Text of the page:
Model Story #2

http://m.youtube.com/watch?v=gcXoj_UBXv8&desktop_uri=%2Fwatch%3Fv%3DgcXoj_UBXv8

My number one model publisher is hands-down 60 minutes. Ever since I was ten, I’ve been watching that show every Sunday night before I go to bed. 60 minutes is the perfect example of feature and breaking news broadcast journalism because of its production quality, topic choice and dedication, and information editing.
One element of broadcast journalism that is often neglected is the production quality. News stations often throw together a broadcast story with poor cut-off edits, terrible audio, and shaky clips. 60 Minutes, on the other hand, clearly cares about production quality. Each reporter is accompanied with their own complete film crew when they are seeking out sources, which makes for a much better product. 60 minutes broadcasts use high quality cameras to give the viewers an HD resolution and extended overhead microphones to give interviews a conversation-like feel to it rather than asking questions to only report answers. Also, 60 minutes shoots their segments in multiple locations, which keeps the viewer paying attention as well as showing the effort that the reporter exercised to complete this story. This high production quality gives each segment an artistic flare, which sets a 60 minutes segment apart from a boring, old NBC news segment.
I’ll used the recent 60 minutes segment on Amazon to explain 60 minutes’ greatness. The segment starts out with correspondent Charlie Rose leading in front of a green screen. Later dropped into the green screen is a black gradient background that looks like something Steve Jobs would use for his keynote presentations along with an open book with a visual to represent the topic. 60 minutes starts out all of their segments in this way, immediately giving each segment that unique artistic quality in broadcast journalism. Next, the segment is moved to b-roll footage with Rose talking in the background about the history of Amazon and the process a product goes to from a click of a purchase button to the delivery at the door. The b-roll stands out, in this case, because of its careful editing. No clip is on the screen for too long, and all of them flow into each other chronically to help the viewer understand the distribution process.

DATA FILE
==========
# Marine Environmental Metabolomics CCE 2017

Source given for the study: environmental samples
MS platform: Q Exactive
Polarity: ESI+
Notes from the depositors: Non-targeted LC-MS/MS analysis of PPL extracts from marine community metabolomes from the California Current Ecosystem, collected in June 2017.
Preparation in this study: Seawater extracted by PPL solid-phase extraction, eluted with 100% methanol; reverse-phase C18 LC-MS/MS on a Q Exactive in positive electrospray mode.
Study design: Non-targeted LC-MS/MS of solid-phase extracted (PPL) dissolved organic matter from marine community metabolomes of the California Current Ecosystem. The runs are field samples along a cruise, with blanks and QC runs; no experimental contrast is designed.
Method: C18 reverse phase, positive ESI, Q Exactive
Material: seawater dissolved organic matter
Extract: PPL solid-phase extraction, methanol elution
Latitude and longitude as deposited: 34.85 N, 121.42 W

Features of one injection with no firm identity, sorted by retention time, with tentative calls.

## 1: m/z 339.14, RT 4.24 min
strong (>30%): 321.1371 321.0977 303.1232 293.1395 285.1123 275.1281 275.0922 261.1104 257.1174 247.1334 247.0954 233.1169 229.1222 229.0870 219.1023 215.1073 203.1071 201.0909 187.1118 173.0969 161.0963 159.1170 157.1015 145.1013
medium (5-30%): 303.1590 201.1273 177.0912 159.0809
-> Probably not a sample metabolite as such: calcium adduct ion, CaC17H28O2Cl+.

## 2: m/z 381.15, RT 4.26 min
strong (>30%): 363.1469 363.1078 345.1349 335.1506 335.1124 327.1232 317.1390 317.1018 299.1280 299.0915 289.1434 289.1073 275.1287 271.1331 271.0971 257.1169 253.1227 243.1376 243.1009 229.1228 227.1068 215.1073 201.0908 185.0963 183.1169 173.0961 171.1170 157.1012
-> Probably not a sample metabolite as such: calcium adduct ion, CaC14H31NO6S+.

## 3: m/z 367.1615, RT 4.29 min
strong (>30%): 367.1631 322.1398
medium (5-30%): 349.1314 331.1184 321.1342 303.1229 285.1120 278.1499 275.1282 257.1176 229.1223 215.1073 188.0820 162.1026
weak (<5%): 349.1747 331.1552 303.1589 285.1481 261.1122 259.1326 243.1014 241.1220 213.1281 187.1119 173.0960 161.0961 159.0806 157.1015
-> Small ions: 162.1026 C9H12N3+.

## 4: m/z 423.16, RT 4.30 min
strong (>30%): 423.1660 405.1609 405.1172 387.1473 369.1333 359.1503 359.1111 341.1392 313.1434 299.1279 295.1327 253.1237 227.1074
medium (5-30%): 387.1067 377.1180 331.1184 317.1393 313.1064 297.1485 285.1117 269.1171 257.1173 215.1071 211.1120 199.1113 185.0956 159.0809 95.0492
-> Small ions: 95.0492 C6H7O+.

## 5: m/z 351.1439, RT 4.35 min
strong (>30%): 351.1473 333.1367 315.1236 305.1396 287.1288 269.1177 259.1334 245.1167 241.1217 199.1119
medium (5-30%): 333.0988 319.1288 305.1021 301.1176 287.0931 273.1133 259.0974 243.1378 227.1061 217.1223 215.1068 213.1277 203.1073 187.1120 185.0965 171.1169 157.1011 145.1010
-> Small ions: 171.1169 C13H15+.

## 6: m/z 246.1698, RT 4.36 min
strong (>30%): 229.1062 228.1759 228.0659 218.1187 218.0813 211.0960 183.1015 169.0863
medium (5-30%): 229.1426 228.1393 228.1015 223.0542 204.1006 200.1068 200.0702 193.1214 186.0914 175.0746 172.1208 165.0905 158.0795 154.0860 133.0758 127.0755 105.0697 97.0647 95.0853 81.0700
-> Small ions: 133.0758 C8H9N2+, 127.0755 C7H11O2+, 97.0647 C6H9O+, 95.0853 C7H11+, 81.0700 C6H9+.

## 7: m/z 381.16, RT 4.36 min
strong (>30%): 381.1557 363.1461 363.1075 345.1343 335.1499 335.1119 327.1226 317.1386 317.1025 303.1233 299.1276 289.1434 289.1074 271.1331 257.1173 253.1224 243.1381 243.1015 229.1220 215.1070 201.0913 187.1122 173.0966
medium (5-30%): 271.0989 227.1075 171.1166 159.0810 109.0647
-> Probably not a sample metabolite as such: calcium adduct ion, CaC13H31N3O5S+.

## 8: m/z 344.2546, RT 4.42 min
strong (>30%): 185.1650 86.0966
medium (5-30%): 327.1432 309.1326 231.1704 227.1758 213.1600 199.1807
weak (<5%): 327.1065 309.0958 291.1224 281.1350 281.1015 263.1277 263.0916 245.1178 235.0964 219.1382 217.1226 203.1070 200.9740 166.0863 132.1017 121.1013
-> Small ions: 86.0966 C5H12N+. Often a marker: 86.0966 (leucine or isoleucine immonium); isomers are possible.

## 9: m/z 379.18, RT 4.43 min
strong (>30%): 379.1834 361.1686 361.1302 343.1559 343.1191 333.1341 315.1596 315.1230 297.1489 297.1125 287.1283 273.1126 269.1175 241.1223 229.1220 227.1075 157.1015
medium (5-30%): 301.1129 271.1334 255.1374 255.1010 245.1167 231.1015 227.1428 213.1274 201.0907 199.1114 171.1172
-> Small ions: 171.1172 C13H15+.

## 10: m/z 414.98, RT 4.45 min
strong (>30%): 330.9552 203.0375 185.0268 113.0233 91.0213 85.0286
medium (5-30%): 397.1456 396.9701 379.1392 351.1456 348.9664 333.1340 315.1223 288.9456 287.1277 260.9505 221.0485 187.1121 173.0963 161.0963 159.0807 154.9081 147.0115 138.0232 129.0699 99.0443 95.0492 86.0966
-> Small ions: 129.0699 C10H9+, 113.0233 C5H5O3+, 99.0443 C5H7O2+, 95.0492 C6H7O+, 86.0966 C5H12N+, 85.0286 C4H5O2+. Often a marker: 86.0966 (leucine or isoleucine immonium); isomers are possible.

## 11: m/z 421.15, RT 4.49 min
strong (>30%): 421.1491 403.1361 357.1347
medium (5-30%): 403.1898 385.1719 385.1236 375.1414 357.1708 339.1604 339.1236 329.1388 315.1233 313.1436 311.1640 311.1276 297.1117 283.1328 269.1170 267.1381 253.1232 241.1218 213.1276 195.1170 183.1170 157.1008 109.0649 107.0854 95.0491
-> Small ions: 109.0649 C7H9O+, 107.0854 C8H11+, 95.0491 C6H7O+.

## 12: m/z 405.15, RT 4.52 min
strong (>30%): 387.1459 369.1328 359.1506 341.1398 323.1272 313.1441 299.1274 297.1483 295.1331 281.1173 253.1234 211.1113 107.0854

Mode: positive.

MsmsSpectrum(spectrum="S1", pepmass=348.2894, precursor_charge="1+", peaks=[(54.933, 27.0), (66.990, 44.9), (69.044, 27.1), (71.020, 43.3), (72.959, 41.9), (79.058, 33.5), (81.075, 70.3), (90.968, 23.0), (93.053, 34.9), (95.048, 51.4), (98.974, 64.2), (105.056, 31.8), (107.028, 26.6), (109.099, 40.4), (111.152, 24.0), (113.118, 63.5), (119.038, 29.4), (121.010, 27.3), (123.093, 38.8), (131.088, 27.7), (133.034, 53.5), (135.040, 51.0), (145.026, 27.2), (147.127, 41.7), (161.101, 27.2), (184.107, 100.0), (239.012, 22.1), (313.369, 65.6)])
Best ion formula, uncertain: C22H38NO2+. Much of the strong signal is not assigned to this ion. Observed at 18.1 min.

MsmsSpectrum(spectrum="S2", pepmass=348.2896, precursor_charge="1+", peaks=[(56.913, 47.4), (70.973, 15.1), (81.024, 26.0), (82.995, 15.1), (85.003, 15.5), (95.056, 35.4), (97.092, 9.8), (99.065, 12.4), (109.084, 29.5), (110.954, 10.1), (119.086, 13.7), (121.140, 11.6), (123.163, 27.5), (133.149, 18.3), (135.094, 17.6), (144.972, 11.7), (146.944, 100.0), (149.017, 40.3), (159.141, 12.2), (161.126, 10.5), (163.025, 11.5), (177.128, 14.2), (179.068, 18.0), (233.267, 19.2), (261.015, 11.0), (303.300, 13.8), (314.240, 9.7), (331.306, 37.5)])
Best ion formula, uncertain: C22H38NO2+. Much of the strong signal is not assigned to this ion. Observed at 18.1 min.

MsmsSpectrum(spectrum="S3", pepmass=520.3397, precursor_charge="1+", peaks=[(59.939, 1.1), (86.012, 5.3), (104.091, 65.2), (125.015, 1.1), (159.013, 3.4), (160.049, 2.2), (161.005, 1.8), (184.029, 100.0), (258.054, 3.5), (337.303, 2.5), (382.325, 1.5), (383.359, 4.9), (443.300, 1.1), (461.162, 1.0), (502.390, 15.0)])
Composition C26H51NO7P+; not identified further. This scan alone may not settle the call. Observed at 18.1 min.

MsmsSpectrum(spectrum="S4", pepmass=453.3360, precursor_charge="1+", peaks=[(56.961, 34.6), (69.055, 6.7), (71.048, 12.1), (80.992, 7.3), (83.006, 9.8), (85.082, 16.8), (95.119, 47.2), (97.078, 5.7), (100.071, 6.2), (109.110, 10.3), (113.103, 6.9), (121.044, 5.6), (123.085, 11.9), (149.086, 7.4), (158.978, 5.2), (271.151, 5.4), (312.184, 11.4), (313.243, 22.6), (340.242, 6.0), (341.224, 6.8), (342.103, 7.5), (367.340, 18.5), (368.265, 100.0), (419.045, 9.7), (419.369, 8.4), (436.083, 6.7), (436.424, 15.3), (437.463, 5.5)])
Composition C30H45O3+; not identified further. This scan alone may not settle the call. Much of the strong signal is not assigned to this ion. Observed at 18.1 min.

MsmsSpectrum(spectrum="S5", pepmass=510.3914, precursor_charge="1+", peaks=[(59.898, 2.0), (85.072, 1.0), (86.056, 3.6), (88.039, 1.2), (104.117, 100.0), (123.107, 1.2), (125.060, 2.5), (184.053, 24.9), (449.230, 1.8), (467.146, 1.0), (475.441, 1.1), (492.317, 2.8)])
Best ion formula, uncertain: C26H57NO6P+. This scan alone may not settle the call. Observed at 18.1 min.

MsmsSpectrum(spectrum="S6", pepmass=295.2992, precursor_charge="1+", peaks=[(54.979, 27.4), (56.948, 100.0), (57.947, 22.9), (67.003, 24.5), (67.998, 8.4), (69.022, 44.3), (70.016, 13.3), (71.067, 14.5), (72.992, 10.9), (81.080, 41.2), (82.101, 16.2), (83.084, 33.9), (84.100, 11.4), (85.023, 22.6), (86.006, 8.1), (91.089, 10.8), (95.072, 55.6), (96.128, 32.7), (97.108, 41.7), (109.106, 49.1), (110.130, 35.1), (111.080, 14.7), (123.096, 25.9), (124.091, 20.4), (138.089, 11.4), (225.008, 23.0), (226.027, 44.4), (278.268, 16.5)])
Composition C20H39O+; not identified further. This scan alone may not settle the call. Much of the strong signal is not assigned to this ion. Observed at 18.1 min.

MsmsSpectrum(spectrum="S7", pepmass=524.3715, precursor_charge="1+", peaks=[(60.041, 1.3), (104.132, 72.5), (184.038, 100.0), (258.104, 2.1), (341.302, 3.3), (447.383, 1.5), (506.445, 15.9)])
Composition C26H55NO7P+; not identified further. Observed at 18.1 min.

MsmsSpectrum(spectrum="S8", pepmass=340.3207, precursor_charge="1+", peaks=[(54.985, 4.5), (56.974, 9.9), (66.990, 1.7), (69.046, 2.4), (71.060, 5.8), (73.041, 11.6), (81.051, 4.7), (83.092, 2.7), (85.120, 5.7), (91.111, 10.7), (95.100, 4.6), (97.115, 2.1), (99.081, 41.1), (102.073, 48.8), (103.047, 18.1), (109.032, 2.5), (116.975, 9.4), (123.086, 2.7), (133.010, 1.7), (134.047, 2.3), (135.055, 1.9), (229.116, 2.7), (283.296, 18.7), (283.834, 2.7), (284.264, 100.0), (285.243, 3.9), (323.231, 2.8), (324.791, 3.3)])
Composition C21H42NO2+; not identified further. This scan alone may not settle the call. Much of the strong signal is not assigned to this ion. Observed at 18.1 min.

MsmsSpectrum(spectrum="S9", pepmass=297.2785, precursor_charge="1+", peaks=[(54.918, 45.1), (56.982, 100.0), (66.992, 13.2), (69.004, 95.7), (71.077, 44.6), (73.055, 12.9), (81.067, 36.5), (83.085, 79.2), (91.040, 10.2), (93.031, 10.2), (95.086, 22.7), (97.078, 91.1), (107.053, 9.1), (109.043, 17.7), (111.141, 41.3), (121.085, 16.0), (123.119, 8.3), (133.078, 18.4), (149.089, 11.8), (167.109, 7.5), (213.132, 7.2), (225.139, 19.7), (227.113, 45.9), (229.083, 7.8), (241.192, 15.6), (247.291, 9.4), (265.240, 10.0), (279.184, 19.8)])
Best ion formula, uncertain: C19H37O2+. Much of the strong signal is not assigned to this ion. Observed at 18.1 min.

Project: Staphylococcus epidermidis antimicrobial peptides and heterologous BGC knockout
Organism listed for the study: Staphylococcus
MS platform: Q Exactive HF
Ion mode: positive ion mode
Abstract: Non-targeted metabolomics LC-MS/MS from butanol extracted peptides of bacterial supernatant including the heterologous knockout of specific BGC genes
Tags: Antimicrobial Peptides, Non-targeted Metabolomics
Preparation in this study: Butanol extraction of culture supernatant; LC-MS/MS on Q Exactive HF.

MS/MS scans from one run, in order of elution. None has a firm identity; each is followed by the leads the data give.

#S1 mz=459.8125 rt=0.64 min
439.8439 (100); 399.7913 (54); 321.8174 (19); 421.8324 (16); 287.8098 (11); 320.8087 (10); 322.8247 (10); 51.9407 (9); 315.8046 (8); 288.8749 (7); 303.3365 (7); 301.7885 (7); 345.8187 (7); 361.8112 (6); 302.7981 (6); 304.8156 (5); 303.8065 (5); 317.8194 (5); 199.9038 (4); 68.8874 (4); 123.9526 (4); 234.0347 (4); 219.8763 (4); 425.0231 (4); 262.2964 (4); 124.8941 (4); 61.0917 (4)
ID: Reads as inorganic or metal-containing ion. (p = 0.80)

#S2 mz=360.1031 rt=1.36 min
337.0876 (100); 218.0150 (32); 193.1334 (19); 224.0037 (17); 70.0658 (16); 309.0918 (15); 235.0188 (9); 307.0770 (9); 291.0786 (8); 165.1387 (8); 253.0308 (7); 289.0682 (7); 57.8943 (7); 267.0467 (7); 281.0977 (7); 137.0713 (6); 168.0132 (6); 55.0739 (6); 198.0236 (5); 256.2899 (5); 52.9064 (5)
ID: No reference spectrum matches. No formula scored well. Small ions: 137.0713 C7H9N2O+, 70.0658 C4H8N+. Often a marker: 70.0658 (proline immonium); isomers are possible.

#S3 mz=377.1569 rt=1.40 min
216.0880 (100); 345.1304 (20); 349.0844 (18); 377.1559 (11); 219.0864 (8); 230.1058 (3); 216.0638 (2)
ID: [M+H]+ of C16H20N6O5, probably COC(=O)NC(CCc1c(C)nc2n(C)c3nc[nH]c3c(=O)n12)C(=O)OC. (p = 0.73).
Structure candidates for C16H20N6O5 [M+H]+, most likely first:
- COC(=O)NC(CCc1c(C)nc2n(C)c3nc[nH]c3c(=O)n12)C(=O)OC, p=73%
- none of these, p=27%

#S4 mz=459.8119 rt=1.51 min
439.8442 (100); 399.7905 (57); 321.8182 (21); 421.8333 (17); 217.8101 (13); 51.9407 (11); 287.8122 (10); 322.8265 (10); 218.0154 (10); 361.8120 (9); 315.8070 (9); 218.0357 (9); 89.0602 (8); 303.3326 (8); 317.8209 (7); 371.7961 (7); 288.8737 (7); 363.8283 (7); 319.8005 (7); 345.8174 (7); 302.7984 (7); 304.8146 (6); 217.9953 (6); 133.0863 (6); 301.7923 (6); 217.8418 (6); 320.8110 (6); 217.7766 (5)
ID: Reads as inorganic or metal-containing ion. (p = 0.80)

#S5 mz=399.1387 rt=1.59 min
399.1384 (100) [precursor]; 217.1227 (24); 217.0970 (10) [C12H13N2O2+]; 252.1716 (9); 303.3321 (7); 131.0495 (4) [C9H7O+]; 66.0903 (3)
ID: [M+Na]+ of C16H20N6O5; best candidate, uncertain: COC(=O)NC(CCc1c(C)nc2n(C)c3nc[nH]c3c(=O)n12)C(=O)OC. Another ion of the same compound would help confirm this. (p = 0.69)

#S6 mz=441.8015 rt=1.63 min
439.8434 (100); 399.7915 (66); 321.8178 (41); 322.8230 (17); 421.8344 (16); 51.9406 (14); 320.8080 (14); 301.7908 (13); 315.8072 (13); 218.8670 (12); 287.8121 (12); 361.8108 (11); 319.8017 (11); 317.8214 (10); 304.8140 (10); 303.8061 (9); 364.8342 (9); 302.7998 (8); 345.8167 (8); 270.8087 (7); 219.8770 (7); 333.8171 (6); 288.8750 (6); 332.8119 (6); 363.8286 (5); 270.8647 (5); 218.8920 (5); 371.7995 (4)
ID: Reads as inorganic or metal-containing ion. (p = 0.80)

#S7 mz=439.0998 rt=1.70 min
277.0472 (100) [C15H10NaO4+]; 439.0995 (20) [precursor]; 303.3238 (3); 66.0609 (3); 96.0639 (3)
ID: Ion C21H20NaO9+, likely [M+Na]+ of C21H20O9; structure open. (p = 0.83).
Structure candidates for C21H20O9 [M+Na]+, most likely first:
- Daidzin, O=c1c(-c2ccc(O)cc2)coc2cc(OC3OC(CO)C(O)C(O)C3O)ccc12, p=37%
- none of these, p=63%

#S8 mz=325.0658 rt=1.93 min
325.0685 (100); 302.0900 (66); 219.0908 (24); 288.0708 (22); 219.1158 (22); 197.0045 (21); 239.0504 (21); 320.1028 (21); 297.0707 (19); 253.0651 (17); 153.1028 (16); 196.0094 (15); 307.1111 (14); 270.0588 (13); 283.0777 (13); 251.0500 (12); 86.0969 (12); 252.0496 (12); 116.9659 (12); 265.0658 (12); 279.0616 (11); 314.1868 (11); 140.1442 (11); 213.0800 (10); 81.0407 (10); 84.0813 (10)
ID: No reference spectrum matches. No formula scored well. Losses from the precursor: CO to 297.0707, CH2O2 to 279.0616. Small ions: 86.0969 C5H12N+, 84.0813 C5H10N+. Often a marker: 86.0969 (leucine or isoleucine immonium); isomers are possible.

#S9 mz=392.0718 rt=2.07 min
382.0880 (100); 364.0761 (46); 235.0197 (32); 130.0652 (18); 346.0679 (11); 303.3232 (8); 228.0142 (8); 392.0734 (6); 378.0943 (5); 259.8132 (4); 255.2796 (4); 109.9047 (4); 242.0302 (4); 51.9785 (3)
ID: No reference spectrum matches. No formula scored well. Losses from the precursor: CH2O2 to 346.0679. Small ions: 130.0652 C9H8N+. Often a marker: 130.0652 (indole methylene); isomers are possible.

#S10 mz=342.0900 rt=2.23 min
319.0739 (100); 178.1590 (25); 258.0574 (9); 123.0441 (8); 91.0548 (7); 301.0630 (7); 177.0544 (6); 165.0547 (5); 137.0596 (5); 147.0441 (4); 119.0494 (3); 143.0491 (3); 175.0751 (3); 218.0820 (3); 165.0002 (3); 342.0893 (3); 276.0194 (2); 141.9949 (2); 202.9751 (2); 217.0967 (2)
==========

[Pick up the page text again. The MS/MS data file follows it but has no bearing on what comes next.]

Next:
60 minutes effectively uses camera angles and short audio clips to highlight detail. In the Amazon segment, odd angles and panoramas in the distribution center helped us understand the behind the scenes detailed machines that deliver our products, such as little gadgets called shoes. All throughout the segment, little sound bites like a register device beeping or a photographer saying “Alright let’s get started” are edited in to contribute to better production quality.
Lastly, 60 minutes is careful in the way they word things in order to produce accurate news. The issue with the Amazon segment was that the Amazon CEO decided to release the top secret drone project to the public. Since the drone project is a few years from being completed, 60 minutes was put to the test in reporting this news. They had to make sure to emphasize the fact that the drones are extremely underdeveloped. Personally, I believe they did a wonderful job in doing so as they included two clips of the CEO talking about how the implementation of this product won’t occur for many years. However, leave it to lazy TV watchers to freak out thinking that these drones would be on the streets tomorrow. This situation is just a perfect example of readers/viewers completely ignoring some aspects of a journalistic piece, and I do not blame 60 minutes for the panic.
If I did this story, I probably would have covered the history of amazon more. However, I don’t think I could relate this story to Prospect unless I covered a new technology that is coming to the computer labs.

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